Despite the ongoing challenging situation for some retailers, second-hand retail is exploding. Research predicts the second-hand market will double in the next five years, with some reports suggesting a 39% growth rate year on year. From peer-to-peer selling apps like DePop and Vinted to curated upscale online platforms such as Vestiare Collective and The Real Real, there’s a re-commerce platform to suit everyone’s taste and budget.

It’s not just fashionistas that are feeling the love for the pre-loved, with specialist sites for used baby clothes, cameras, and toys. And let’s not forget eBay, Gumtree, Facebook Marketplace, and the literally thousands of specialist Facebook selling pages. But what does this mean for brands? With an entire secondary market booming, where brands are being bought and sold by consumers ‘in the wild,’ is second-hand retail a threat or an opportunity?

At face value, there is the obvious threat of sales being cannibalised by more consumers buying second-hand items rather than buying new ones. This is coupled with the less talked about (and less understood) issue of the threat to brand image. In ‘the wild’ (such as peer-to-peer online selling sites) brands have no control over what condition or price at which their products are being bought and sold, or by whom. As author Andrew Bevan argues in his book, Culture of Commodity Branding, products can have an entire cultural afterlife in the second-hand market. Brand strategists need to address these ‘ghostly identities’ lest they haunt brand image in the primary marketplace.

But the ‘glass half-full’ approach offers a more optimistic, and exciting, opportunity for brands. With thriving second-hand marketplaces for everything from high-end fashion to children’s toys and sports equipment, consumers are getting more conscious about the resale potential of what they buy. Whether it stems from a greater consciousness about what happens to our possessions once we are finished using them, or simply a desire to recoup some of the cost from an item by reselling once we no longer want it, the resale opportunity has the potential to become a key driver for purchase decision making.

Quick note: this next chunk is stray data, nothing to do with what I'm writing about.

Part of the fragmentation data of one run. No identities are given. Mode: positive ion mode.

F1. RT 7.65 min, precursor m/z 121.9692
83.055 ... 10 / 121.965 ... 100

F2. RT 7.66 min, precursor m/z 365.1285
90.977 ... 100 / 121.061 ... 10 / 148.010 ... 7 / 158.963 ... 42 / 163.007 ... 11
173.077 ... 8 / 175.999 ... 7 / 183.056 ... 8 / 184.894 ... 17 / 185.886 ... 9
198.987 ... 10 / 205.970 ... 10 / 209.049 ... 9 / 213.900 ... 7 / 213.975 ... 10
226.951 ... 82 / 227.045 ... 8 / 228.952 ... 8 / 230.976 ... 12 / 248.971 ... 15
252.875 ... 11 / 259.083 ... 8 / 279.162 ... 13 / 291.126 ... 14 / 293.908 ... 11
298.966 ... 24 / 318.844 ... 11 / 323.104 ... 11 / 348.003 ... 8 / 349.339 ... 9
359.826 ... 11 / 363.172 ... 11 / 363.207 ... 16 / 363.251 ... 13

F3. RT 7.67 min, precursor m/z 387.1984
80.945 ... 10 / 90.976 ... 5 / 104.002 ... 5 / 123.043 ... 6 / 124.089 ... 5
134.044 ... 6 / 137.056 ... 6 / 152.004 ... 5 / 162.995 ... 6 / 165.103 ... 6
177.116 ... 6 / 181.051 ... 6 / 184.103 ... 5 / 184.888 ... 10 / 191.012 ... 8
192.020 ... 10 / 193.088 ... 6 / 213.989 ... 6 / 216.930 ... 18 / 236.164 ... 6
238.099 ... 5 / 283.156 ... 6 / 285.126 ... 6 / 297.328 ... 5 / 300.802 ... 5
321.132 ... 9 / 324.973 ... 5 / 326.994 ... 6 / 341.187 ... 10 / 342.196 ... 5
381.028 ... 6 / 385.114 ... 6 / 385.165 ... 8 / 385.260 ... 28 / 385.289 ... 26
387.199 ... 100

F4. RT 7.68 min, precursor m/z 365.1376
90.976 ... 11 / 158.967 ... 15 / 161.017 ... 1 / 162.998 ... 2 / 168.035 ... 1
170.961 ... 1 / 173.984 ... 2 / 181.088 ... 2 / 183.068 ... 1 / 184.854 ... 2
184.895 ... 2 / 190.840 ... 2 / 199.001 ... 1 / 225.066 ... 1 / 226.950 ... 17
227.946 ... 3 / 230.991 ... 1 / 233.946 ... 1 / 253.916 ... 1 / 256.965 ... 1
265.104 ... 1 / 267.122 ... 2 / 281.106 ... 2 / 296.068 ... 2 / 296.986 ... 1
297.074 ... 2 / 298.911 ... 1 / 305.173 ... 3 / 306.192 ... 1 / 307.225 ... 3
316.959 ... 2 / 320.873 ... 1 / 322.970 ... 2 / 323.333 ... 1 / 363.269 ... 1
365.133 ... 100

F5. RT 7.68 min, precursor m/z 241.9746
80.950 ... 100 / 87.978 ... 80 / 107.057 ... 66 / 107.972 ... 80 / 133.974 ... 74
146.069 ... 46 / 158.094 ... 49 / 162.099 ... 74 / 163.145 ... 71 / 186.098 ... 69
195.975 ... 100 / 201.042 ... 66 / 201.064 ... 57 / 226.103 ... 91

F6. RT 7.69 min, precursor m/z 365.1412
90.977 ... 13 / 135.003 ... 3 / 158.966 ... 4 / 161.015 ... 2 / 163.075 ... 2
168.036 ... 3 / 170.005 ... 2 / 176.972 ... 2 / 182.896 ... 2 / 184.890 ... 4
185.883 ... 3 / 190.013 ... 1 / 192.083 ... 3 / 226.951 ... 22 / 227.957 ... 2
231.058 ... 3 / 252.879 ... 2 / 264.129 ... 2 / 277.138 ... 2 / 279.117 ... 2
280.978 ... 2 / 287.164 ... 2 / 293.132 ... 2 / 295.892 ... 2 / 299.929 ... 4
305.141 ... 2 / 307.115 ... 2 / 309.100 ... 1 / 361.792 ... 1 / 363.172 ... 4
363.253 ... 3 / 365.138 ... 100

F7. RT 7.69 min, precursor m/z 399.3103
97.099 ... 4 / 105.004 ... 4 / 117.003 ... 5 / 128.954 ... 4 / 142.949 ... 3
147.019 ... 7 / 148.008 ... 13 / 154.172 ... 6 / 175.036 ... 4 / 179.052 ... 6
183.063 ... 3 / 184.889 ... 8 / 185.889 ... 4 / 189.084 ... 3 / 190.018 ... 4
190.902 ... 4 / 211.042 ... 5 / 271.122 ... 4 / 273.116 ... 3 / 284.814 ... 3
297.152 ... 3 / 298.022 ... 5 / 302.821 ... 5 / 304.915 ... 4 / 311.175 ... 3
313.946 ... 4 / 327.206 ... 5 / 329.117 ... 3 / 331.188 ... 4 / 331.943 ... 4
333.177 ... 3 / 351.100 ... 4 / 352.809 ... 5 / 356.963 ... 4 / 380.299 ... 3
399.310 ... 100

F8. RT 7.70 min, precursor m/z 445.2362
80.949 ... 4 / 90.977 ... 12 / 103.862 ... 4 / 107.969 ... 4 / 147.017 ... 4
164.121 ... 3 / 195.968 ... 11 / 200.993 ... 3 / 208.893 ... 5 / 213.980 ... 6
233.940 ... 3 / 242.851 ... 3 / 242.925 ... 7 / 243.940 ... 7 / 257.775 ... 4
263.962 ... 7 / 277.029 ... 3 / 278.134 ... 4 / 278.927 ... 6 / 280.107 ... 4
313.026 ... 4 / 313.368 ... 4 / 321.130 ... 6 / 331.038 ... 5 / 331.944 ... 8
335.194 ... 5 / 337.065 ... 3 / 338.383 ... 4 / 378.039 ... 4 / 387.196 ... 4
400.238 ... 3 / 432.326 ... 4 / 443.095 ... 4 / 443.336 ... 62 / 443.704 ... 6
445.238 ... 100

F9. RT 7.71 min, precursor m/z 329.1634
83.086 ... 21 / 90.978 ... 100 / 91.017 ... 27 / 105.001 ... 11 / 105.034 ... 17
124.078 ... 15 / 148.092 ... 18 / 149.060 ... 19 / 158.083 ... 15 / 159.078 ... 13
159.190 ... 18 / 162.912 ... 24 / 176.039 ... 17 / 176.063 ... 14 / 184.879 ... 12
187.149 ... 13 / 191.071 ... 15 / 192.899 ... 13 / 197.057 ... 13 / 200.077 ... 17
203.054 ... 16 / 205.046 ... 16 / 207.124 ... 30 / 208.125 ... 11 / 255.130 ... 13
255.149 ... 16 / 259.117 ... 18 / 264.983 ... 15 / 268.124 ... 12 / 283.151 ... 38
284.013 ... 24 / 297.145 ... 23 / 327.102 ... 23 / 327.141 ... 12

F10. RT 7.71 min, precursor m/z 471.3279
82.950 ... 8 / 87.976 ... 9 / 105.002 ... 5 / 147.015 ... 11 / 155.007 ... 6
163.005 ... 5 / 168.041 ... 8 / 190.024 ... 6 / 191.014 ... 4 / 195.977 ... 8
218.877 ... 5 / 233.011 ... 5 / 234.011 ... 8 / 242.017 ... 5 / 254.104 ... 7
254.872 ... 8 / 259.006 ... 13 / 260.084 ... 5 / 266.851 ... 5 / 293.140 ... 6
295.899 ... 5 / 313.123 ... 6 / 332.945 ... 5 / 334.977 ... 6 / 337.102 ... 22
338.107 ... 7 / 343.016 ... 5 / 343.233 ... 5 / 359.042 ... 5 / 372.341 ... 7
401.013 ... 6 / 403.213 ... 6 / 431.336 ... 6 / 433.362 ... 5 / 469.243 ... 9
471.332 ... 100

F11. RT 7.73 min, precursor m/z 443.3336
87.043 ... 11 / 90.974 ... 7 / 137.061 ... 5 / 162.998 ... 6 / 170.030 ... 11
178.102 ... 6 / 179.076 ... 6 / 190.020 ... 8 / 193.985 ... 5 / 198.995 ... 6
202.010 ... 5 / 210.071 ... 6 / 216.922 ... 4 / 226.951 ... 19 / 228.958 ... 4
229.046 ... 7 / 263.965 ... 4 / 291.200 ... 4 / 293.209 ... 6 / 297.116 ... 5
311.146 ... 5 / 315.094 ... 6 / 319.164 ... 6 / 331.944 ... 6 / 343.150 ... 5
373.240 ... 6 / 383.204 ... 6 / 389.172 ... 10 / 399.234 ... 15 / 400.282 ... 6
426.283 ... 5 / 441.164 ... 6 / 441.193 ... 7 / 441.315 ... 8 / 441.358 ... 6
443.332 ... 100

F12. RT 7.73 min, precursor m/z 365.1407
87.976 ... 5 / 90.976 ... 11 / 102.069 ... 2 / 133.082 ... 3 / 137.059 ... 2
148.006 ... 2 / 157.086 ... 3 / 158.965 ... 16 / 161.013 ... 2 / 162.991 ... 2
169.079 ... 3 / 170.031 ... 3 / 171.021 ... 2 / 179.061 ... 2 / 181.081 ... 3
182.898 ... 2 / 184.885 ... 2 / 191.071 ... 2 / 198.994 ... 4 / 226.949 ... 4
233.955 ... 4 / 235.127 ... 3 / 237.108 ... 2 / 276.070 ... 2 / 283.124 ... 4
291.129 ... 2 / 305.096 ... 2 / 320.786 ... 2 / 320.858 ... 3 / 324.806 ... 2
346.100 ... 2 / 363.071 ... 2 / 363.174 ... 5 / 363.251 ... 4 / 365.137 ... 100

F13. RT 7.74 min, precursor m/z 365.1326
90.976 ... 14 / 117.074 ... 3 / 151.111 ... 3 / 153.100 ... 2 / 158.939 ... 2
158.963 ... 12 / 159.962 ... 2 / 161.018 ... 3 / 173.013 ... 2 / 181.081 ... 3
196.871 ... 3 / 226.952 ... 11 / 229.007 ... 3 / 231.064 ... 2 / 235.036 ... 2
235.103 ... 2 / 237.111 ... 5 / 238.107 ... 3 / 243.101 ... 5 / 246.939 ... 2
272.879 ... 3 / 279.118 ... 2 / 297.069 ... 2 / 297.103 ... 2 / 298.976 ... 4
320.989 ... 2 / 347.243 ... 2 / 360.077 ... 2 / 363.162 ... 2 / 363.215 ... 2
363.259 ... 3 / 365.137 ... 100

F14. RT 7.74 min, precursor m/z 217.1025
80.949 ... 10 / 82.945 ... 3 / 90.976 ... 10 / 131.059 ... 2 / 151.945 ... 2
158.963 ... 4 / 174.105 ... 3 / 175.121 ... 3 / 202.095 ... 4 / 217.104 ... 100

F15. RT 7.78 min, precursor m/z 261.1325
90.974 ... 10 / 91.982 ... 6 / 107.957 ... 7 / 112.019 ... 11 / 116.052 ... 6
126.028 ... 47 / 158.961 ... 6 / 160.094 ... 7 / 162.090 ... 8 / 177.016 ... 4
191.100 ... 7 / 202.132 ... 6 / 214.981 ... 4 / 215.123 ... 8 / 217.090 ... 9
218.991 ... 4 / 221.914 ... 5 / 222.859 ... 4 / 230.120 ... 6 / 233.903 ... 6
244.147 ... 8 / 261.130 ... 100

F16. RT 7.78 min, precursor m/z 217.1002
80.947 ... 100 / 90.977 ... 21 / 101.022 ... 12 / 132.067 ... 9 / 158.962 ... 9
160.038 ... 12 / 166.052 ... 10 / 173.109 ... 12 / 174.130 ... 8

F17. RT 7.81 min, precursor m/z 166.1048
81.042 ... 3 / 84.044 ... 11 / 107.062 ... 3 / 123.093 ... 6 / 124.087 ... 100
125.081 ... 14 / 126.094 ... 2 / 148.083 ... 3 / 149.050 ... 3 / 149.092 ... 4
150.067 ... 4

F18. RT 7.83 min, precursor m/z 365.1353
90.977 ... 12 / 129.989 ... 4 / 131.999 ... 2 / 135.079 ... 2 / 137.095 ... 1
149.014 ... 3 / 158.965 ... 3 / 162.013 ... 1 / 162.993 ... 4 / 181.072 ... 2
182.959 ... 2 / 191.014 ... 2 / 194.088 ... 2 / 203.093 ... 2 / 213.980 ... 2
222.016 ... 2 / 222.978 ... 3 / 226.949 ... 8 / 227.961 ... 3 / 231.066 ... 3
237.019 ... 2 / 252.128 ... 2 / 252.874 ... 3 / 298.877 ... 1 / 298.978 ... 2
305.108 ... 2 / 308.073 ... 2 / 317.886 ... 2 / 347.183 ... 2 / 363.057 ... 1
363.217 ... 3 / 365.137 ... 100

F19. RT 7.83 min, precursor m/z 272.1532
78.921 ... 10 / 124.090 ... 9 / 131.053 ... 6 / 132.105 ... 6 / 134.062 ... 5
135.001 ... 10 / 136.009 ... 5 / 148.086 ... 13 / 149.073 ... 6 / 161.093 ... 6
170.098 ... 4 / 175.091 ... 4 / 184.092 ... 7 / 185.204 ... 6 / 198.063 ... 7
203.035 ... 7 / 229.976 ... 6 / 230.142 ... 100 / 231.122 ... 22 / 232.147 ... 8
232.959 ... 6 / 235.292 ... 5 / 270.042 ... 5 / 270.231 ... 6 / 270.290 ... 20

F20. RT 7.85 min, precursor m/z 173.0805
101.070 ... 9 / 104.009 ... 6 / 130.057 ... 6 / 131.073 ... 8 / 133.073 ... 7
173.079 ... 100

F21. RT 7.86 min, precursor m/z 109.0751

25 years after the launch of eBay, it felt like 2020 was the year brands really woke up to this opportunity, with more and more retailers now seeking to ‘close the loop’ and transition to a fully circular business model. IKEA launched its buyback scheme where customers can bring unwanted furniture to trade-in, in return for a voucher to spend in-store. German fashion retailer Zalando launched its own pre-owned platform, where customers can resell items bought on Zalando and elsewhere, and benefit from fast shipping and free 100-day returns on preloved clothes bought on the site. Levi’s also launched its own similar online buyback scheme, with Levi’s Secondhand. Launched in October last year with a multi-media campaign fronted by Hailey Bieber, the site allows people to buy and sell pre-loved Levi’s, a smart business move when you consider Levi’s is apparently the most searched for brand in online and thrift stores.

Even brands who haven’t fully embraced the re-commerce opportunity are recognising the growing consumer interest in it. In February 2020, John Lewis launched its Wear it, Love it, Hand it Down scheme, a hand-me-down drive to encourage parents to pass on unwanted children’s clothes when they are no longer needed. With extra big cotton labels on John Lewis own-brand children’s clothes to allow parents to cross out one child’s name and replace it with another, this simple campaign was a smart way to promote sustainability credentials while reminding customers of the quality and durability of John Lewis products.

With increased consumer focus on sustainability credentials and waste reduction, coupled with a growing interest in thrifting, it’s clear re-commerce is here to stay. The smart brands will be the ones who see the business opportunity as well as the reputation opportunity. By building buy-back and resale schemes into their business model, these brands will profit from a triple whammy of benefits: extracting more revenue from each product as it circles back through the business to be sold again and again, protecting the brand image from harm in ‘the wild’, and increased sustainability credentials.